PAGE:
• The actions pane is a Windows Forms control, as well as a container for other managed Windows Forms controls.

    The actions pane can contain the same Windows Forms controls that are available to Windows Forms. Developers can use the familiar Windows Forms designer to design the components for their actions pane.

  • XML expansion pack creation is not required.

    Smart document solutions required the use of an XML expansion pack. The XML expansion pack is the group of files that provide the logic needed for a smart document, such as XML schemas and Extensible Stylesheet Language Transforms (XSLTs). Visual Studio Tools for Office automatically attaches any necessary schemas and expansion packs and updates the registry settings.

  • XML mapping is not required.

    While you can map XML elements to your document and program the actions pane to show and hide controls according to cursor location within the XML nodes, XML mapping is not required. You can code against the actions pane to respond to any event such as host control, application, and document events.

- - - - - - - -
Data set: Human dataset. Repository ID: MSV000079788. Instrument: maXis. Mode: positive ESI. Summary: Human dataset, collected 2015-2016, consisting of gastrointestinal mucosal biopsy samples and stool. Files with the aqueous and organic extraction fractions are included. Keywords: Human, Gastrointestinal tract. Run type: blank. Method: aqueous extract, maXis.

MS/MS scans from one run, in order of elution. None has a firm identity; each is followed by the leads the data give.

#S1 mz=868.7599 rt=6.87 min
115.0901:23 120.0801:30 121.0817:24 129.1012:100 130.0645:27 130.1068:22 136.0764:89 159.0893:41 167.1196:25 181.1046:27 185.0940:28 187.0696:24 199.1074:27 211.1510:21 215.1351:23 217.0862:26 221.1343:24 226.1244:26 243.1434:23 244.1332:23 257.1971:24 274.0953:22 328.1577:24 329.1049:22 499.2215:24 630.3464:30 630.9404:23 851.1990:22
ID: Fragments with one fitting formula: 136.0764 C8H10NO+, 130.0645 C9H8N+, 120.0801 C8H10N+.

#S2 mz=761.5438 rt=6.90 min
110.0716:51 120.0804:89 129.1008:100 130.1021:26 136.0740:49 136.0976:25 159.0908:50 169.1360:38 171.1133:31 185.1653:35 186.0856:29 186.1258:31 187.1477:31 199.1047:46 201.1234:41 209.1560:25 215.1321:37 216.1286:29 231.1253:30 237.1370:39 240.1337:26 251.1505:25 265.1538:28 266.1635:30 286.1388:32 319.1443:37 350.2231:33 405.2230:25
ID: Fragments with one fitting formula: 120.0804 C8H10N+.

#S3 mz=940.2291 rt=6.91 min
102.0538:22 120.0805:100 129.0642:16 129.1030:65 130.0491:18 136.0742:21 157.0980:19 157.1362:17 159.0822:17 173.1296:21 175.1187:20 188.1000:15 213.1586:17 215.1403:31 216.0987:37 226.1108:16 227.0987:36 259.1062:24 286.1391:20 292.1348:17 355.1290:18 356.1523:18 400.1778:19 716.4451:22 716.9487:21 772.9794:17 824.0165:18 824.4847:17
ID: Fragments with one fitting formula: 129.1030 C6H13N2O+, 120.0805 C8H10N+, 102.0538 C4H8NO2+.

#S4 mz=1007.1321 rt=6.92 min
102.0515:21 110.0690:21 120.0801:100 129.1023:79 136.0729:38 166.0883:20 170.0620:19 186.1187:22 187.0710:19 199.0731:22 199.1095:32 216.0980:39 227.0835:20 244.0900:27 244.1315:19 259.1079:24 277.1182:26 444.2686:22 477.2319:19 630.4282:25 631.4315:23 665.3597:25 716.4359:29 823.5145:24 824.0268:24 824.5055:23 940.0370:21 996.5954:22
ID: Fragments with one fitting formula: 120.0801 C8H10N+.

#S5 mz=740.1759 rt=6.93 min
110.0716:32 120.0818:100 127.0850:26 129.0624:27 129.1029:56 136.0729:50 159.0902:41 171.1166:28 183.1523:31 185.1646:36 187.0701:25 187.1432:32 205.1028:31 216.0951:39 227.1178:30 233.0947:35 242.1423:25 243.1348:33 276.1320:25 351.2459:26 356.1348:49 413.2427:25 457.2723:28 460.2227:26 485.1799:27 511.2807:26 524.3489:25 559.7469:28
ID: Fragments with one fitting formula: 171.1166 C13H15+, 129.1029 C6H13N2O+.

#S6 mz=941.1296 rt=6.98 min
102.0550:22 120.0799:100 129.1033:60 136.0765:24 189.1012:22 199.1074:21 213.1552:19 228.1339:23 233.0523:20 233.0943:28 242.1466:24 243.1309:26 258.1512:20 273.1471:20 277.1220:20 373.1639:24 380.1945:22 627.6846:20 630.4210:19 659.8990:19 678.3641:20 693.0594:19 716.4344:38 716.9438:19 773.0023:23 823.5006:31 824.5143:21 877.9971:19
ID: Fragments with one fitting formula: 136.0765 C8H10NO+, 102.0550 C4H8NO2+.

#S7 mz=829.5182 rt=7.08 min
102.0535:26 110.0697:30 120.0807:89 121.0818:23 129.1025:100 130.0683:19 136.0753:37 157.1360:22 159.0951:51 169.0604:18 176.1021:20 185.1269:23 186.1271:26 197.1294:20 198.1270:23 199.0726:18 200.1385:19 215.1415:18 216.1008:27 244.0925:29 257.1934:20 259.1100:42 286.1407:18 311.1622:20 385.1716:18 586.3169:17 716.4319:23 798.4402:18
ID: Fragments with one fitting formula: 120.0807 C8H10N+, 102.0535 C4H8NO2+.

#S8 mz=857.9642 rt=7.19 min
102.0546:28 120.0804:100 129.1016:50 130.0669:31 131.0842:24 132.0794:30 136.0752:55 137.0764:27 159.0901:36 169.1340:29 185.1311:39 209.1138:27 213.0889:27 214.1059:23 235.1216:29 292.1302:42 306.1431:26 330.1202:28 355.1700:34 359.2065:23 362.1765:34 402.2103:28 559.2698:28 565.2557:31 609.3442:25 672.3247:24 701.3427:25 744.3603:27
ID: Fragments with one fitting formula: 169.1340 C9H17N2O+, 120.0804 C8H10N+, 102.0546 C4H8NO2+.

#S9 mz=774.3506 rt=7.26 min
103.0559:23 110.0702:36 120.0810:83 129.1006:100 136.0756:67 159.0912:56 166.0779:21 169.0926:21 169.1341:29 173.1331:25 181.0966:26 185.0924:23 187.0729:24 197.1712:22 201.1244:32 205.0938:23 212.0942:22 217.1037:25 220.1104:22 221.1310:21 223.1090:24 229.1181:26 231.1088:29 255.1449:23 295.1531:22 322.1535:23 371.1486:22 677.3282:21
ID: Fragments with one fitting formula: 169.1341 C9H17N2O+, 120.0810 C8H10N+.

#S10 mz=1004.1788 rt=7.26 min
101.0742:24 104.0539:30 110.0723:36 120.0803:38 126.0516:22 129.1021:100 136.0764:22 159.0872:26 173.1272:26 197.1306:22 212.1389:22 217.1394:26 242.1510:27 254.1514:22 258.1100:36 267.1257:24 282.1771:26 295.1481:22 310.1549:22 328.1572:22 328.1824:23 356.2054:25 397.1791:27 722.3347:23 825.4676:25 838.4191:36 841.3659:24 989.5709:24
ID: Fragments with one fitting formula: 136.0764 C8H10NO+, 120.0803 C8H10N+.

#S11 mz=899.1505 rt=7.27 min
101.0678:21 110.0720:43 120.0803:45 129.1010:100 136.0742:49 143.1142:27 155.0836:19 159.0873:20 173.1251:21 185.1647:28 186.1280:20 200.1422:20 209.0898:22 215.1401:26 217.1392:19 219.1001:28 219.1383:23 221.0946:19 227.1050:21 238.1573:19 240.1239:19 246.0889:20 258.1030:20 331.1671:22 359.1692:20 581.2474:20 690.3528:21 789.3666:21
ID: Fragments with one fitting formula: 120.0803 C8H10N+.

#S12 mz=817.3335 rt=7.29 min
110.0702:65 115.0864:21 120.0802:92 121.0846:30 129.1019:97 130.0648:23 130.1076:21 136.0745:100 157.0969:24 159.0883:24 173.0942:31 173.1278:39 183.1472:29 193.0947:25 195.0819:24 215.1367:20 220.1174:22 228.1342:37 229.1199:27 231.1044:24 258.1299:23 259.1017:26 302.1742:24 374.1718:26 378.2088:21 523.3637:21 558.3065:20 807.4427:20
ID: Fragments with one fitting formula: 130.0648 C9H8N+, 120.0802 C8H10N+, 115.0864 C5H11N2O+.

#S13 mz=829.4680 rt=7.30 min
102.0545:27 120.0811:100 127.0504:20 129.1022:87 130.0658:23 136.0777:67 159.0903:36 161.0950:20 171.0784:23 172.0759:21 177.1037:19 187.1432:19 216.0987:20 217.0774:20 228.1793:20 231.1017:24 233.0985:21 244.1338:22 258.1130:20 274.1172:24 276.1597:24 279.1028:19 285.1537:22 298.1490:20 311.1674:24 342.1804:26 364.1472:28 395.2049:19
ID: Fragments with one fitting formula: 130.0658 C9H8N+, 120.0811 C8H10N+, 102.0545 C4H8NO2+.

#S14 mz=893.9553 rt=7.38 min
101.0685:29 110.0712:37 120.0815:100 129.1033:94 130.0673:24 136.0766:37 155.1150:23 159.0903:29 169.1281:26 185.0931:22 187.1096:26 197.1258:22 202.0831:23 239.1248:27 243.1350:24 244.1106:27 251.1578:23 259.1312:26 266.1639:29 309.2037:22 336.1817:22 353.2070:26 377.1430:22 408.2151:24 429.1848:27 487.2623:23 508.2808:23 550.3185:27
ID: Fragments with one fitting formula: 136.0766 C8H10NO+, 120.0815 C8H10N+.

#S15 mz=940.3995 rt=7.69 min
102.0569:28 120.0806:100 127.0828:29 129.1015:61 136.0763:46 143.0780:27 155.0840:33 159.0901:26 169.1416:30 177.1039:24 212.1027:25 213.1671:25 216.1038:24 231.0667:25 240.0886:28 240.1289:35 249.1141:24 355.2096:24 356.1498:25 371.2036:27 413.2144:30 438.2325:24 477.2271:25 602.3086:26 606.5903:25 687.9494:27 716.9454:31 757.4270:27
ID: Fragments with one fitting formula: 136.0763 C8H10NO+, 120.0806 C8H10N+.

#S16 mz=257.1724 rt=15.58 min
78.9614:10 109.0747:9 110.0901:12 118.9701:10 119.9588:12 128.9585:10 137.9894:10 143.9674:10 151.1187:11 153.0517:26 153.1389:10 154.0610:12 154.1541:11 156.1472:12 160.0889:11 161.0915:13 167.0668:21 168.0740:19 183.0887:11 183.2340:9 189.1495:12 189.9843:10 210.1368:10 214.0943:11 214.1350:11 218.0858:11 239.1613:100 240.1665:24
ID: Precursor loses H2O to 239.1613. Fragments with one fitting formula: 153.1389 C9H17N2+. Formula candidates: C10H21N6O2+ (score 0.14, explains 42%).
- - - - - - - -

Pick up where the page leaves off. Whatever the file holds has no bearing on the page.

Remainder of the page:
Actions Pane Technology

The actions pane technology builds upon the underlying smart document technology. Because a smart document requires an expansion pack, which consists of a combination of registering COM components, schemas, and a manifest, the actions pane provides a generic schema that is used by all solutions.

Actions Pane Runtime Component

The Visual Studio Tools for Office runtime installs a generic expansion pack named Microsoft Actions Pane that is automatically attached to a document that utilizes the actions pane feature. This expansion pack is located in the XML Expansion Pack tab of the Templates and Add-ins dialog box in Word, and the XML Expansion Pack dialog box in Excel.

The actions pane schema contains no elements or attributes, but it is automatically added to each project to meet the smart document requirement. If a user manually removes the schema from the document, it is automatically added again the next time the project runs.

Actions Pane Advantages

Controls on an actions pane have some advantages over controls on a standard Windows Form or a Word or Excel document.

If you place controls such as a Button on a worksheet, you can set properties to hide the control when you print the document. However, controls on Word documents cannot be hidden. For more information, see How to: Hide Controls on Worksheets when Printing. Controls on the actions pane do not appear within the document when it is printed.